To me, differentiated instruction is attempting to tailor the curriculum/instruction to meet the needs of individuals so they have the best opportunity to learn.

I don’t think a differentiated class is where students who finish work and tasks early are able to play games, or mathematically gifted students are given extra maths problems above what other students in the class complete, or assignments are the same but have varied levels of difficulty in the questions for particular students.

I want to share with you some practical implications to demonstrate how differentiation can be achieved in the classroom.

Practical implications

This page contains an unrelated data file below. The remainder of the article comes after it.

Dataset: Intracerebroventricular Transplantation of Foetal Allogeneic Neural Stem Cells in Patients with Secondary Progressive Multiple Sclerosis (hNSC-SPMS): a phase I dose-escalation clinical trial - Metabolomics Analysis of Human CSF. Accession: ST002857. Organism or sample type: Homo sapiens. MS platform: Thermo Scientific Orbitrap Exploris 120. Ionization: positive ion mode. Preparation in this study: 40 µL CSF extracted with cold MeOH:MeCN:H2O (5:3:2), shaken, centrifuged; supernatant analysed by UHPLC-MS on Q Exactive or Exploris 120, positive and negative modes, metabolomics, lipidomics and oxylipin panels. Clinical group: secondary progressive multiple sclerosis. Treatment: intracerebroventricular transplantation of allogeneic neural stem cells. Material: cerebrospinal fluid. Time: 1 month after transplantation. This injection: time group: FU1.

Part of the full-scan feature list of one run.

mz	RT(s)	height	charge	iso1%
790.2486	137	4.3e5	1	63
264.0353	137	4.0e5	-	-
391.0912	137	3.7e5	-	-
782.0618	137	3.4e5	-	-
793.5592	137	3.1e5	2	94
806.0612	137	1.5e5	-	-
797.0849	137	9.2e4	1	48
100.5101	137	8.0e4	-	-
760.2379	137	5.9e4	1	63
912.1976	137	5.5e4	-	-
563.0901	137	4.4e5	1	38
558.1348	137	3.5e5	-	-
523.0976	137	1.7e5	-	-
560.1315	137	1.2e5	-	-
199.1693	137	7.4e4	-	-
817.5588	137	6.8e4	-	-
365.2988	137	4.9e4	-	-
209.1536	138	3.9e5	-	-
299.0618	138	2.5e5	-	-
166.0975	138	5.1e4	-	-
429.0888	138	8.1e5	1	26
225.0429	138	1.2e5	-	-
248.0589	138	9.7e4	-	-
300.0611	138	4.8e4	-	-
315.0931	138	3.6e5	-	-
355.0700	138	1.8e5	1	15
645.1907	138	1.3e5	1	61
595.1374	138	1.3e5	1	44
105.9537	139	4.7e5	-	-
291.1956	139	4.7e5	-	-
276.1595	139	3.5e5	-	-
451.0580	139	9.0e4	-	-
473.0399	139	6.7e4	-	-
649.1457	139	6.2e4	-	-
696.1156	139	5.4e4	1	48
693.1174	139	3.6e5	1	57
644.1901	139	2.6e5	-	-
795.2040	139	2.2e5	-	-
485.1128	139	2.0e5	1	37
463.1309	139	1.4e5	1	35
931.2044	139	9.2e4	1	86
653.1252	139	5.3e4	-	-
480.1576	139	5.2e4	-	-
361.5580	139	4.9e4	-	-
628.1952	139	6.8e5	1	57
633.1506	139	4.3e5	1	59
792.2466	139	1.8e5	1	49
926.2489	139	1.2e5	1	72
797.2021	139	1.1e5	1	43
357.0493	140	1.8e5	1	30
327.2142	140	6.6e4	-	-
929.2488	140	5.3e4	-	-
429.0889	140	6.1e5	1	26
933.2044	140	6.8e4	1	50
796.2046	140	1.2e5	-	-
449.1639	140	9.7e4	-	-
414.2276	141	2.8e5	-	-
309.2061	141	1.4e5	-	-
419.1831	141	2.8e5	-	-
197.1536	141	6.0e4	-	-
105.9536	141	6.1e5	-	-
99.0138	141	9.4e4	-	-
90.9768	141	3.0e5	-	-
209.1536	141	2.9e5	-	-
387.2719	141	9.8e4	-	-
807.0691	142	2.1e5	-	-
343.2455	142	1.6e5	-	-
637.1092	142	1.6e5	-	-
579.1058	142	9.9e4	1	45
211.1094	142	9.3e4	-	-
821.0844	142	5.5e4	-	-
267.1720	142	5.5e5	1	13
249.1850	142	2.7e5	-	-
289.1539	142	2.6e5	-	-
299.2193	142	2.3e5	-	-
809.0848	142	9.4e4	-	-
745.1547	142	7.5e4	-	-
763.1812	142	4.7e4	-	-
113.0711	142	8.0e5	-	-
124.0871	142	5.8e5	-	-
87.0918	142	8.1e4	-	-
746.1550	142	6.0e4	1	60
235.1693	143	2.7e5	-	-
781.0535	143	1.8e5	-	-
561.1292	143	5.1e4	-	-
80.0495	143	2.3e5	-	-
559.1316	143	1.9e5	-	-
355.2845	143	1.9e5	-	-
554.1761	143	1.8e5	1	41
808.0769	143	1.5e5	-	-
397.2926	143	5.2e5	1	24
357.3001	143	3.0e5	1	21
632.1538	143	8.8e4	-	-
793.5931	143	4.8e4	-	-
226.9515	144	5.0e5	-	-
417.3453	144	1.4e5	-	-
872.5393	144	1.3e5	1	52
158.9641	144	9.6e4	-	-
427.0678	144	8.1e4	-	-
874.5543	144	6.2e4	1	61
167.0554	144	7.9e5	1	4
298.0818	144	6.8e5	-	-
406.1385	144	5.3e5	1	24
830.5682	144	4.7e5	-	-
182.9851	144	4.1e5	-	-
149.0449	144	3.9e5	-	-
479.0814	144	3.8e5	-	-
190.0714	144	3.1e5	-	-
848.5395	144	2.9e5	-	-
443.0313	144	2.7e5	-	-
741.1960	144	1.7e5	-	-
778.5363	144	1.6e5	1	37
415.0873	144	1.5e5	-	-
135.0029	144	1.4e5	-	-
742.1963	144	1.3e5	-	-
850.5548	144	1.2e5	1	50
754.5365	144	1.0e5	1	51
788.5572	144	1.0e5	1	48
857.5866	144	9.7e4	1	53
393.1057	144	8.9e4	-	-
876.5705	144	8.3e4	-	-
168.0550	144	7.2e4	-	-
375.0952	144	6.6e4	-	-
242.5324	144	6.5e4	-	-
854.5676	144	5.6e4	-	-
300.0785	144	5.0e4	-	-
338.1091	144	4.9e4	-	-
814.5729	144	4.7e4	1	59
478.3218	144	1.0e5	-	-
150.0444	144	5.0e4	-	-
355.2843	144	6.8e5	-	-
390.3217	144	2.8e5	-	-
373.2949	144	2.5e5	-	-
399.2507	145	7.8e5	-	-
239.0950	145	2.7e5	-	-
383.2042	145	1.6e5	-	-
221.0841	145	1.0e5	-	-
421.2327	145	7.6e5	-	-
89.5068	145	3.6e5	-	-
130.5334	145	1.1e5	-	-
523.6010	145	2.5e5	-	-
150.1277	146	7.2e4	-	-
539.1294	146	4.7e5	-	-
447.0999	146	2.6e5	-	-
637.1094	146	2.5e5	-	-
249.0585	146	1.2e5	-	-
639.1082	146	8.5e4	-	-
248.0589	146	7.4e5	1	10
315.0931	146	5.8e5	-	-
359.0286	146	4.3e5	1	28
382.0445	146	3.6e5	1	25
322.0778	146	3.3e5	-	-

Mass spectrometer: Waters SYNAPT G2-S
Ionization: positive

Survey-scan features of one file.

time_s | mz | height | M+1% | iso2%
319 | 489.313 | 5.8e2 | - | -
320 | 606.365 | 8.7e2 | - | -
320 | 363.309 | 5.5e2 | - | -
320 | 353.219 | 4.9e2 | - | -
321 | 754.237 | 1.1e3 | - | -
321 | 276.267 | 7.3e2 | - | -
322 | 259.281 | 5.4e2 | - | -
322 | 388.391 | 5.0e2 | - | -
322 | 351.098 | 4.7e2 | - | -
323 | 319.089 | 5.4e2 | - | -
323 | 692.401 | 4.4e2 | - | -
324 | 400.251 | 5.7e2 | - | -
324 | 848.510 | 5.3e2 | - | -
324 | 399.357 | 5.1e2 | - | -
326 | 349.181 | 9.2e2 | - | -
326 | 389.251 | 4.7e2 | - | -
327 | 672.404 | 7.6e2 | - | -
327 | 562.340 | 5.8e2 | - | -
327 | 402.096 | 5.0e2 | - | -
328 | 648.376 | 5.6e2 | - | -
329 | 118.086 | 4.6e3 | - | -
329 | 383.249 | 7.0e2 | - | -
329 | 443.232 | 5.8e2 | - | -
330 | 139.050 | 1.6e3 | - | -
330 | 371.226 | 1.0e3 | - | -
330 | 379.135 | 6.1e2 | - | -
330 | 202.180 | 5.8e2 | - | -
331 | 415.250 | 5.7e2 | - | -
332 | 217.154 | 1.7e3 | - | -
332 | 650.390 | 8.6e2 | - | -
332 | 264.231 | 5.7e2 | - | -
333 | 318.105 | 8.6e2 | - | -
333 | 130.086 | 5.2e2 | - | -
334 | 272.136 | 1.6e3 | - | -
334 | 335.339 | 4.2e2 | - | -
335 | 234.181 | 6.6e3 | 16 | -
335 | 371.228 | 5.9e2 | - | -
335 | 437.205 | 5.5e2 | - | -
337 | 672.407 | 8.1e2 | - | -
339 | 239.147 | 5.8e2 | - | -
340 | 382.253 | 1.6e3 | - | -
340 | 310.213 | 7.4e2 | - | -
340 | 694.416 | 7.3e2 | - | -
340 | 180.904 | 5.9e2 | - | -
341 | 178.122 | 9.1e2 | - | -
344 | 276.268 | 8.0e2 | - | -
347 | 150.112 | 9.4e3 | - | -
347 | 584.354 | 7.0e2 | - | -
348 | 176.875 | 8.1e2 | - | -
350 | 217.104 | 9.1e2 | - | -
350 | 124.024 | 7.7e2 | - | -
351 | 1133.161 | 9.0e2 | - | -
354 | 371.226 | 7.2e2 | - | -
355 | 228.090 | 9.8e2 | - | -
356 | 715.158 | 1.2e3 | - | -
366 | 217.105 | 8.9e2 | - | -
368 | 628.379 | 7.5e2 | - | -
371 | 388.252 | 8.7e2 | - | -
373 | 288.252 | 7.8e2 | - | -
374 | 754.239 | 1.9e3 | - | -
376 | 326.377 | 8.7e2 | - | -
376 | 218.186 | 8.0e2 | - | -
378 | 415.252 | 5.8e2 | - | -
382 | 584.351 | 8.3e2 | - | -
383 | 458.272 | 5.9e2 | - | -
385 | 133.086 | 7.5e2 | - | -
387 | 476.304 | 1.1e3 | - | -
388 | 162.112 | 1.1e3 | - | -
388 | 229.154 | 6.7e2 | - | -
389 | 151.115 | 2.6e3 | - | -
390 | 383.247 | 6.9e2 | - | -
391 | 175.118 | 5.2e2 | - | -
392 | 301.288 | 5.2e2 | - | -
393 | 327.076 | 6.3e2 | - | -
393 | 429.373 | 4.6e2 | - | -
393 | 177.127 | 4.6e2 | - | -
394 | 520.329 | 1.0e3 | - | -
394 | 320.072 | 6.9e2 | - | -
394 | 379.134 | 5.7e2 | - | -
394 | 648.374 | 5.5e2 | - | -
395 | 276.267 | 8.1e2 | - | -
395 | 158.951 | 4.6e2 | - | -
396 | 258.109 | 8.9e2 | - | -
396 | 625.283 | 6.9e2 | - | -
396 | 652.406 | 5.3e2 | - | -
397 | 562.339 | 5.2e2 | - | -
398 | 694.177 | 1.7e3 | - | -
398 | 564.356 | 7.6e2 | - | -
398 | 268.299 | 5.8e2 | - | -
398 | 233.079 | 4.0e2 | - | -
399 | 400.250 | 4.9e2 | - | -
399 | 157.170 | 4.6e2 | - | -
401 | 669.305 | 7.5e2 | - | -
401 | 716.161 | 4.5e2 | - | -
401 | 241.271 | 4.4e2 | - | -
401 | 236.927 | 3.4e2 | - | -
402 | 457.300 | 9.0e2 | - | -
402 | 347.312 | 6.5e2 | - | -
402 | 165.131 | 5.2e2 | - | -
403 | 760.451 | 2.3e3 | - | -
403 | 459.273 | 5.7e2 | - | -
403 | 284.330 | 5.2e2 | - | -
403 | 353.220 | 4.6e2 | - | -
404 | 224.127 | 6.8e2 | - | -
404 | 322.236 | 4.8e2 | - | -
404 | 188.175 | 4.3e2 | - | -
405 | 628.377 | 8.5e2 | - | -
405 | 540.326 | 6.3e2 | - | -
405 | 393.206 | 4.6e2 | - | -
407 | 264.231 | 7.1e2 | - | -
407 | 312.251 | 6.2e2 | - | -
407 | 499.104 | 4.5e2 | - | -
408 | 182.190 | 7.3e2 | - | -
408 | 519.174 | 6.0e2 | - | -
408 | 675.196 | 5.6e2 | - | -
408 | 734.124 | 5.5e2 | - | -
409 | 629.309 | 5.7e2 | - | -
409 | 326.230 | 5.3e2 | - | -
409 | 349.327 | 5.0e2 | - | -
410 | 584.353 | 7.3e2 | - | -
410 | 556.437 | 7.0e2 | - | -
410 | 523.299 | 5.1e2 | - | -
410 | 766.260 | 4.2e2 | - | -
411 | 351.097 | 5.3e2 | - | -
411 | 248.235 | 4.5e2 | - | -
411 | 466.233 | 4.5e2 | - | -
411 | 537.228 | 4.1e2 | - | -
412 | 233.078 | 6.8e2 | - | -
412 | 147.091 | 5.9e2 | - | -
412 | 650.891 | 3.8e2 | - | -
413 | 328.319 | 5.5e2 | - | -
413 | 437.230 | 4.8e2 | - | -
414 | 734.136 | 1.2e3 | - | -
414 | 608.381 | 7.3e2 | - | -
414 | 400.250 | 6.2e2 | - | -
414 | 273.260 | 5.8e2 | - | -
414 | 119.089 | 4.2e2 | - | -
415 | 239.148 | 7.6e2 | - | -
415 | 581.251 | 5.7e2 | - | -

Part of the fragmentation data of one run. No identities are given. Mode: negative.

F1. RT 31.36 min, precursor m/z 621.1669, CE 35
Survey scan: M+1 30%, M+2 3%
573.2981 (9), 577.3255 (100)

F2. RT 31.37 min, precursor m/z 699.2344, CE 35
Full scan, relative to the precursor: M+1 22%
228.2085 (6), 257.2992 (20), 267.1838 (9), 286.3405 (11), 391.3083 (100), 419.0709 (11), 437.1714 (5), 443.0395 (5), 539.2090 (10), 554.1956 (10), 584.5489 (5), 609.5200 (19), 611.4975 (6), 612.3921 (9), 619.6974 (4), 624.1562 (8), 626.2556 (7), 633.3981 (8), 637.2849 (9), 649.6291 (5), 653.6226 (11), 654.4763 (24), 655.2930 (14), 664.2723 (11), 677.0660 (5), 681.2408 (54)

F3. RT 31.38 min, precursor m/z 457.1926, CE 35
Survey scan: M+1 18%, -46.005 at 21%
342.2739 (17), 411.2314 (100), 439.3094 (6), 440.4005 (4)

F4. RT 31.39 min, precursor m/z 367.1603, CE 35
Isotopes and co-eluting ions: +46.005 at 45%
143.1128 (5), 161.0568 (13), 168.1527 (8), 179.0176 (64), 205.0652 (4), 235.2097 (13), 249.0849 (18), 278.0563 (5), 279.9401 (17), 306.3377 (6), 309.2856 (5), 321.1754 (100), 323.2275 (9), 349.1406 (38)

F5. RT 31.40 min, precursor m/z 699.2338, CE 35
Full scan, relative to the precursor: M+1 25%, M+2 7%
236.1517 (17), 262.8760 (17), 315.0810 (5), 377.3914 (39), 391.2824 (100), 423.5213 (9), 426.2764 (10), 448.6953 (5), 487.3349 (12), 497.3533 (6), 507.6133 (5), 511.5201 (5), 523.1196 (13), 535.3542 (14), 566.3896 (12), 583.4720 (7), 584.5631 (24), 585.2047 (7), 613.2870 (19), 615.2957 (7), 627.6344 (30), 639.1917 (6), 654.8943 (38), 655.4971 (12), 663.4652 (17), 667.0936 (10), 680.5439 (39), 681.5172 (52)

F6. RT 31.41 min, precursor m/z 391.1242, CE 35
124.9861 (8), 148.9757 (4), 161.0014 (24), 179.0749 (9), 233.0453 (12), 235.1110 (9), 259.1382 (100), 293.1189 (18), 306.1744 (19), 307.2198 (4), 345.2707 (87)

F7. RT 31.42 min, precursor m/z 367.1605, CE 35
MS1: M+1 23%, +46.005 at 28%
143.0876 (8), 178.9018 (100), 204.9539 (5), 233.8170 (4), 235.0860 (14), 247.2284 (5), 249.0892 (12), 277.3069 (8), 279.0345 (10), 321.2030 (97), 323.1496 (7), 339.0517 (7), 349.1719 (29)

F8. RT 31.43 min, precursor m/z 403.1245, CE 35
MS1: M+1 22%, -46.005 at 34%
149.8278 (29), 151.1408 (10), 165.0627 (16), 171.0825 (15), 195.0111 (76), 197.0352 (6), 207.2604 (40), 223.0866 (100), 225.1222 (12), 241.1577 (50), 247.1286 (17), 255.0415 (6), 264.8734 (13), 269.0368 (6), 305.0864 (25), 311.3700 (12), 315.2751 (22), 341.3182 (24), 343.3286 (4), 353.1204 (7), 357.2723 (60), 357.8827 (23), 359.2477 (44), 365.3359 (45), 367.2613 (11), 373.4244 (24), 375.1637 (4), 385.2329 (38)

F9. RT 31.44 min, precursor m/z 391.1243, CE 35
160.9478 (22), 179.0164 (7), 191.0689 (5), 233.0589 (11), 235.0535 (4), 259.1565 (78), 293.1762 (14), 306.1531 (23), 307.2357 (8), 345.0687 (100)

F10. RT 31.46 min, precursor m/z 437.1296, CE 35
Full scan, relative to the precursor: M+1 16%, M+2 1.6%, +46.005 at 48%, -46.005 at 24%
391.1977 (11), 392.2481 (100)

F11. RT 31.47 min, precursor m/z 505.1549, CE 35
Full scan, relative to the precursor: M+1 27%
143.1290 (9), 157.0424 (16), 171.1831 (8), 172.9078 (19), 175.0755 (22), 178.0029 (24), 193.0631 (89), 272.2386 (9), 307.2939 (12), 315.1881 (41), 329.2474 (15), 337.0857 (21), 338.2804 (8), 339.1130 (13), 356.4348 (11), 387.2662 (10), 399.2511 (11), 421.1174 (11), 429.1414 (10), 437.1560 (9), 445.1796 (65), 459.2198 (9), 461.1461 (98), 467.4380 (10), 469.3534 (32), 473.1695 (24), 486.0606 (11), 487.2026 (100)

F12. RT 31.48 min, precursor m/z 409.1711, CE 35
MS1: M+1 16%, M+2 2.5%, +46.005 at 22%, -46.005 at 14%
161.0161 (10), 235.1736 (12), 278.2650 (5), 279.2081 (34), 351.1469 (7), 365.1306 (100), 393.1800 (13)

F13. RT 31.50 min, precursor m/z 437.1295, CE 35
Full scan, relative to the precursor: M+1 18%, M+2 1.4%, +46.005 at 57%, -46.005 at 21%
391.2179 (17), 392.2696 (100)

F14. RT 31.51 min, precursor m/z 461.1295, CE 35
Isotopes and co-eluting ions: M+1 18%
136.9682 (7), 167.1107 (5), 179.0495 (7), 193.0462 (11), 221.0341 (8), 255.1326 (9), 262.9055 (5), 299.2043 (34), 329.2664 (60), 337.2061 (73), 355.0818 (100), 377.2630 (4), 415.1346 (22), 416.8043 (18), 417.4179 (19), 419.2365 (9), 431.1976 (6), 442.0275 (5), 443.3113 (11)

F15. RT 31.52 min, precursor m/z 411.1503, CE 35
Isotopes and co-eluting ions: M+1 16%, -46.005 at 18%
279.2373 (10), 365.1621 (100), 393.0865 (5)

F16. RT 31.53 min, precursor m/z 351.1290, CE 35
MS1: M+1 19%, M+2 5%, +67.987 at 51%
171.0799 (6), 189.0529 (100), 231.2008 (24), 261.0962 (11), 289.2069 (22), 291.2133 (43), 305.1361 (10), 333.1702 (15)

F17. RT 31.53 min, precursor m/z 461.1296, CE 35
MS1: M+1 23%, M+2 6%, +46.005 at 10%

This practical guide to differentiated instruction will help you to take a more proactive approach in catering for individual student learning styles and needs.It is important in the differentiated classroom for the teacher to use a wide range of instructional strategies to respond to students’ differences in readiness, interest or learning profile. I’ve found an excellent differentiated guide that provides teachers with many strategies, techniques and tools that will help the classroom teacher promote the use of differentiation.

What’s great about this guide is that it’s compact and it is in a flip chart form, so it’s easy to find ideas and strategies as well as take with you if you move around.

The Differentiated Instruction Compact Guide is from Mentoring Minds, and is one of many various flip chart guides they offer.

I thought I’d give you a bit of a walk through the guide so that you can see how practical and useful this resource is.